Why Apple's reorganisation spells the unification of iOS and OS X

Why Apple's reorganisation spells the unification of iOS and OS X

Summary: The pieces are now in place for Apple to bring together its mobile and desktop operating systems - a move that will be a no-brainer if Windows 8 turns out to be a success.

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The departure of Scott Forstall as the man in charge of Apple's iOS efforts seems to have many reasons behind it. Much of the coverage is focusing, rightly, on the likely negative factors, in particular Siri's tepid performance and the Maps debacle. Also, Forstall's mania for skeuomorphism.

But there's more to it than that.

Forstall may have been, in John Gruber's words, an "obstacle to collaboration within the company". Indeed, the Apple statement about the changes is clear that they "will encourage even more collaboration between the company's world-class hardware, software and services teams".

What might those changes look like? I suspect they will involve the fusion of Apple's desktop and mobile operating systems. Yes, iOS is already based on OS X, but I'm talking about the two officially becoming one operating system, with one UI, at some point in the medium-term future.

The two key post-Forstall job redefinitions were for Craig Federighi, previously in charge of OS X but now overseeing iOS as well, and Apple design guru Jony Ive, who is also now in charge of 'human interface' across the company.

According to Apple, Federighi's new role "brings together the OS teams to make it even easier to deliver the best technology and user experience innovations to both platforms". The company is a bit less clear about what 'human interface' means.

Whatever it means, though, iOS is long overdue for a UI revamp, and Forstall's departure makes that all the likelier.

Getting touchy

Now, let's put all this in a wider theoretical context — specifically, a context that also involves a successful Windows 8.

Much of the Windows 8 drive is around touchscreen laptops. Steve Jobs famously scoffed at the idea, saying it would be an ergonomic disaster, but then again he also scoffed at the form factor that Apple has just embraced with the iPad mini.

Touchscreen laptops, or convertible tablet-laptops that allow multiple form factors, may or may not take off. I'd say they have a good chance — the first wave of touch-enabled Windows 8 notebooks includes some very attractive hardware, and Windows 8 is a very touch-first OS.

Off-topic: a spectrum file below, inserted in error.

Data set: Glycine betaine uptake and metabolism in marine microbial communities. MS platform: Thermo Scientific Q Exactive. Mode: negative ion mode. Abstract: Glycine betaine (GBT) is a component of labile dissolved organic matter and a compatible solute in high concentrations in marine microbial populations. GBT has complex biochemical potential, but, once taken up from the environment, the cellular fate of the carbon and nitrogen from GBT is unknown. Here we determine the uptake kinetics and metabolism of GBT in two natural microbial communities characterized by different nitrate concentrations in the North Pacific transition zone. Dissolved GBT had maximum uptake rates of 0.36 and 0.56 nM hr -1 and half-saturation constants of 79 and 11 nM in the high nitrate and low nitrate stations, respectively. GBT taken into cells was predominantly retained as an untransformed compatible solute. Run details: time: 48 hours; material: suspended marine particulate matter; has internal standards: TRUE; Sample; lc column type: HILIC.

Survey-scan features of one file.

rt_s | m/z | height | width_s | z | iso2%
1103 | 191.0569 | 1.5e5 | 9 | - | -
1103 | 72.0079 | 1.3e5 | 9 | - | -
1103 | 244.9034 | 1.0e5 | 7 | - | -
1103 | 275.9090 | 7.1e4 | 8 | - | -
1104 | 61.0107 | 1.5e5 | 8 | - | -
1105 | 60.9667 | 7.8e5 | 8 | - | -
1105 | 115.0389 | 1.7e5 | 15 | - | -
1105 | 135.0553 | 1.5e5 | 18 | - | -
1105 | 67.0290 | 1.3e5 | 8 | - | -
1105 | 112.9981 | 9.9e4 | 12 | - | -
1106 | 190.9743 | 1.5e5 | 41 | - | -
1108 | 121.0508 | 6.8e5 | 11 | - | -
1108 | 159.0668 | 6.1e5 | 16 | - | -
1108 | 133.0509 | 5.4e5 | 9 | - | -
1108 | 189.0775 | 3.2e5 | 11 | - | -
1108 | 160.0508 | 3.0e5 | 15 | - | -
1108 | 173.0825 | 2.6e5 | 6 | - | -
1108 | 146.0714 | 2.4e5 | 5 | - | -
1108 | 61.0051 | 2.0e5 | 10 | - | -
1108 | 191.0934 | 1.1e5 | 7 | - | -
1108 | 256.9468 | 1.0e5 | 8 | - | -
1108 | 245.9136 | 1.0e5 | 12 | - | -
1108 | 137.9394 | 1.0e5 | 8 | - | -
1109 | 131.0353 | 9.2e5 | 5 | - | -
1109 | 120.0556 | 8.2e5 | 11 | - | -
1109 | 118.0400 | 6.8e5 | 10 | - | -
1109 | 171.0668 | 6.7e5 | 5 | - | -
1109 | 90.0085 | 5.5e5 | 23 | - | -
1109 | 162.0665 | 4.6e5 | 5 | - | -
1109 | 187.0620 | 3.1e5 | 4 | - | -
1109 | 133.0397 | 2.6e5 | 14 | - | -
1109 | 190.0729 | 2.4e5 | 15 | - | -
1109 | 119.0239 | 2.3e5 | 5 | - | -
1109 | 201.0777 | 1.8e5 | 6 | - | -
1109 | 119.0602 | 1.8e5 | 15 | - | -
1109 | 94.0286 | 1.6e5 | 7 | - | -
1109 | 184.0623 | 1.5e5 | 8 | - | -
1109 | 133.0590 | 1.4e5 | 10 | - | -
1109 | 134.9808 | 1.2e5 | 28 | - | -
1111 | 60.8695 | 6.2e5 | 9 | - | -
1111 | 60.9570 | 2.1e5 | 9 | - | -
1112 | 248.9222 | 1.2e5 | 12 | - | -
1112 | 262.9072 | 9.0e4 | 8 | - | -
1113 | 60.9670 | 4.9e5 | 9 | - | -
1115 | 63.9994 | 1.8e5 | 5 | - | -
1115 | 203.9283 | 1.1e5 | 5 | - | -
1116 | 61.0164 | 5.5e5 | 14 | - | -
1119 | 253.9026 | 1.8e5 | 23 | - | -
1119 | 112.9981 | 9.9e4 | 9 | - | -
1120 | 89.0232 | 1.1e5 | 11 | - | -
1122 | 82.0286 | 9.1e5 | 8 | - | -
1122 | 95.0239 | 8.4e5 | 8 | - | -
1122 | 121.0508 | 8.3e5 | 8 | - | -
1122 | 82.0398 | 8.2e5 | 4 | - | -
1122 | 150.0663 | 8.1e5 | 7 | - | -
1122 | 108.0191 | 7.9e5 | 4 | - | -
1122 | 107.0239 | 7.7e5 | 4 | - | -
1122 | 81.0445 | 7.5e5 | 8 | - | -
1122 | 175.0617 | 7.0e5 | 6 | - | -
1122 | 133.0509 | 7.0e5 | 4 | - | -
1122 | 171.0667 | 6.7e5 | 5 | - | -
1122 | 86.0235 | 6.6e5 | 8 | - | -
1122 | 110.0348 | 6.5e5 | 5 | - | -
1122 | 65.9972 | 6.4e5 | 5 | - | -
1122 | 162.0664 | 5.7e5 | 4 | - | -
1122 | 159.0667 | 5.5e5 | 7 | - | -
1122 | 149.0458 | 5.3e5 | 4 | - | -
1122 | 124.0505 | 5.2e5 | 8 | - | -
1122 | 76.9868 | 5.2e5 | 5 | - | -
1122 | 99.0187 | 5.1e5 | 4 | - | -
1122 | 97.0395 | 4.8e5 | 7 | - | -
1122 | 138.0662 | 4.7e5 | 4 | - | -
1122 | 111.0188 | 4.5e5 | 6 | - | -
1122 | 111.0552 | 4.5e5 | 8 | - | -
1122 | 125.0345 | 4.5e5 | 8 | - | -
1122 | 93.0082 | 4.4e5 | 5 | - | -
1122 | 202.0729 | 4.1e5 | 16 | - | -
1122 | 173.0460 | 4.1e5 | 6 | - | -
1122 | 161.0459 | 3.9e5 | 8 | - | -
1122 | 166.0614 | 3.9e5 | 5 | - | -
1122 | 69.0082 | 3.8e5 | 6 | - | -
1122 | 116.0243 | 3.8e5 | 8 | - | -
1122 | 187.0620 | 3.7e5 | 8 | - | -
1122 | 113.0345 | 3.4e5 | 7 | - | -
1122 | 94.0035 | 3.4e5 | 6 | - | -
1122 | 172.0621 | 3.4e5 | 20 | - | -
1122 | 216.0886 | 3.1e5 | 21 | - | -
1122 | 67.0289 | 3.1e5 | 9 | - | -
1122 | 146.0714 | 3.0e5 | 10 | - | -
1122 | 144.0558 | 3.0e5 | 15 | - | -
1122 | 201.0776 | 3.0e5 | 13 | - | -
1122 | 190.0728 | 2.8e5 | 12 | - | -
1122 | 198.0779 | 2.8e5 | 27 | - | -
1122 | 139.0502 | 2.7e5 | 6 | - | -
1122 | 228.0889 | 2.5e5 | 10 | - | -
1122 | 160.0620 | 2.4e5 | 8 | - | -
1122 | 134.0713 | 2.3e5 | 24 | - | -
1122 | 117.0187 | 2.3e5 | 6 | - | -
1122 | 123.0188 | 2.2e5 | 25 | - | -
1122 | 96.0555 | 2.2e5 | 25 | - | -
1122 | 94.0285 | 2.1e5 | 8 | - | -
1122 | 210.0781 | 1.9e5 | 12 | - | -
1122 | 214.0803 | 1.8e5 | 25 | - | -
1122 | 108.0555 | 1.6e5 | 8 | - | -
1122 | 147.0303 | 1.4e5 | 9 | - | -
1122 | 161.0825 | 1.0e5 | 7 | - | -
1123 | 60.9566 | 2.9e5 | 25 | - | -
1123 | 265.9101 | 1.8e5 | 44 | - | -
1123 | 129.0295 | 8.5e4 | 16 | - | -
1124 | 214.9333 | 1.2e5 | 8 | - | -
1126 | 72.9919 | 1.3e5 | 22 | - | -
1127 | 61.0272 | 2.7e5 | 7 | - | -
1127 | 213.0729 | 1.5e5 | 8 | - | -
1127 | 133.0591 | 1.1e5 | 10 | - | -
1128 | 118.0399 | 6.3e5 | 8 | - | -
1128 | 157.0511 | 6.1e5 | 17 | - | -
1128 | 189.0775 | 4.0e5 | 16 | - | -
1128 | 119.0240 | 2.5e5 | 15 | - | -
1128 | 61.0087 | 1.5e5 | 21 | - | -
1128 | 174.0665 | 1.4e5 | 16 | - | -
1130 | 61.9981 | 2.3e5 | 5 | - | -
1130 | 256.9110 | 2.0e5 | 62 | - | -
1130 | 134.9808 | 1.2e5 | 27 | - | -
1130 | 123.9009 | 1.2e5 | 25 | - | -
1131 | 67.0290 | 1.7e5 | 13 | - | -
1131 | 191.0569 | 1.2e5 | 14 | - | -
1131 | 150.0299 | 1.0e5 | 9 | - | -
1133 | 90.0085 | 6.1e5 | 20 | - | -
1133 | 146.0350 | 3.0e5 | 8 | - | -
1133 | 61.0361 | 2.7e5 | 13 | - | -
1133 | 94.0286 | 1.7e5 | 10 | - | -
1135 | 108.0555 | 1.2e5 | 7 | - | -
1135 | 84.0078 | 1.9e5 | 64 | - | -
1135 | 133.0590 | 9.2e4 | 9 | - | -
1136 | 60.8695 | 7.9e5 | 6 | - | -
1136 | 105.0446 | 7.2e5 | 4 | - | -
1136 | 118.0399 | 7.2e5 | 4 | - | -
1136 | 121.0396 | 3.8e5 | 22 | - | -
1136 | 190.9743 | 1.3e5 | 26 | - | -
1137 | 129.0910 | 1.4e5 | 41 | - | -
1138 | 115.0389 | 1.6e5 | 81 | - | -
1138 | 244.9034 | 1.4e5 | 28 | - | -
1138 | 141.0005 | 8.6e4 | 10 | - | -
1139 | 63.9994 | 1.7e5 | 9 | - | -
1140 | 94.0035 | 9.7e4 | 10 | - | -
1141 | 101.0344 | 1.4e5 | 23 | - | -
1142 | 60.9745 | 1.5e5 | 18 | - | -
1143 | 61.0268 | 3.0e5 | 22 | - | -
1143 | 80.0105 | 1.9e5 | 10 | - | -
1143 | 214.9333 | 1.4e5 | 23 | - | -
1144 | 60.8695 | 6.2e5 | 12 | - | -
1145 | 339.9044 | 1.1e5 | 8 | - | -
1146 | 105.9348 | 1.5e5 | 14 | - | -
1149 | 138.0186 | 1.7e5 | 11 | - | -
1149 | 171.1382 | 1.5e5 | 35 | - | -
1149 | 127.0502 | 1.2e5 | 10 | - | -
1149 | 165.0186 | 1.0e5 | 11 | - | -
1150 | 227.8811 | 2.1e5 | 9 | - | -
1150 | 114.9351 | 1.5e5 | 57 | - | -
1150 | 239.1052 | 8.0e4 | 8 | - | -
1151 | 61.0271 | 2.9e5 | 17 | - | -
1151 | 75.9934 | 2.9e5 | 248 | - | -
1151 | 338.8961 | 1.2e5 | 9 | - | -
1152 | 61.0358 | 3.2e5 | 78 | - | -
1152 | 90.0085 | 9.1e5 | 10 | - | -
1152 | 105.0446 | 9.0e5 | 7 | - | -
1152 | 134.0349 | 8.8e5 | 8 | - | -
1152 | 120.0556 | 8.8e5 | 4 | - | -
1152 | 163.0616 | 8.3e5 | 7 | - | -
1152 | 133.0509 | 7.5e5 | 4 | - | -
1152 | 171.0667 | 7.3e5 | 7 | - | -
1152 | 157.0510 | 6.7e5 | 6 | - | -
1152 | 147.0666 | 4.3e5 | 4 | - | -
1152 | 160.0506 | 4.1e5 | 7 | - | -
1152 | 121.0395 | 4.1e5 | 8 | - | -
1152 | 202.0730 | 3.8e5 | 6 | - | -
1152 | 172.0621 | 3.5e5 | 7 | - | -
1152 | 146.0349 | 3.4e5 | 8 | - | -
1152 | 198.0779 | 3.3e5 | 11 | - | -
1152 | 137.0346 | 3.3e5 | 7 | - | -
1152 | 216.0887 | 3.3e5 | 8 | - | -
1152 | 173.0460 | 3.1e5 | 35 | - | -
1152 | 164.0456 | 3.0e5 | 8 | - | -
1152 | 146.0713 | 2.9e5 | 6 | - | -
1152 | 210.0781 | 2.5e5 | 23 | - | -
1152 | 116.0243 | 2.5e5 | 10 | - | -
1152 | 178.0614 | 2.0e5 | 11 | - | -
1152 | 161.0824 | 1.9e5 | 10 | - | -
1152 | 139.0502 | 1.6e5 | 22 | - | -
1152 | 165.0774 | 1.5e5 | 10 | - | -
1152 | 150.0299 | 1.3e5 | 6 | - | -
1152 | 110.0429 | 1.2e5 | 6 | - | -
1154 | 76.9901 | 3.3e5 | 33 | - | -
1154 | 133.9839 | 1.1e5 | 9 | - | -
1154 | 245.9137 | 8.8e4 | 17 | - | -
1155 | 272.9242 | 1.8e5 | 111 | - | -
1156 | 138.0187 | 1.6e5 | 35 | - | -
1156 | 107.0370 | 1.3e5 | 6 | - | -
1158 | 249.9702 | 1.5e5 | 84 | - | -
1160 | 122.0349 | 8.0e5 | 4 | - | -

And, from the very beginning with Windows 8, Microsoft's treatment of tablets and desktop computers involves one OS — well, two if you consider the 8/RT split, but that's a split along processor architecture lines, rather than form factor, and will be irrelevant to many consumers.

So that's one thing: Microsoft could make consumers quite at ease with the idea of using a common, touch-based interface across mobile and desktop devices. That in itself would leave Apple's bifurcated strategy looking rather outdated — if people get used to manipulating stuff on their desktop screen by hand, just as they do on a tablet, they won't be satisfied with a non-touch screen for long.

And it would just be silly for Apple to develop a second kind of touchscreen interface for its desktop products.

The 'human interface'

But the other aspect of Microsoft's offensive is one we've not fully seen yet. The current crop of Windows 8 tablets and PCs is missing a killer feature that we know Microsoft is already working on: Kinect for PC.

Although it currently involves the use of a peripheral, I would be stunned if Kinect did not become an embedded feature in Windows 8 devices, at the very least in a future iteration of the Surface. How would it work? I'm not sure — I'm not a 'human interface' designer — but the possibilities for new gesture controls are extensive to say the least.

That, I suspect, is where Ive's new responsibilities come in. In the realm of the 'human interface', Apple is playing catch-up. Microsoft is way out in front, having used the Xbox 360 version of Kinect as an astonishingly successful testbed.

Now, put yourself in Apple's position. Even without considering the issue of Apple TV, if you're developing new, perhaps even post-touchscreen interfaces, do you want to do that in two separate streams, or one? Wouldn't it make so much more sense to unify the two platforms with a consistent UI? To do otherwise would likely involve teaching users two similar yet non-identical gesture languages.

Of course, all this remains theoretical for now. Jobs may have been right — perhaps people will shun touchscreen notebooks. Maybe tablets will totally obliterate the desktop market.

But I doubt it. And, if Apple still has to maintain both mobile and desktop lines in future, it would be in its best interests to at least unify the interface. The ingredients are all there for it to do so, and now the right people have the right responsibilities to make it happen, too.

It's easy to see Google as the competitor that drives the most development in Apple's OS strategy these days. Chances are, that key rival will soon turn out to be Microsoft instead.

Topics: Apple, iOS, Microsoft, Mobile OS, Windows

David Meyer

About David Meyer

David Meyer is a freelance technology journalist. He fell into journalism when he realised his musical career wouldn't pay the bills. David's main focus is on communications, as well as internet technologies, regulation and mobile devices.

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54 comments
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  • Oh then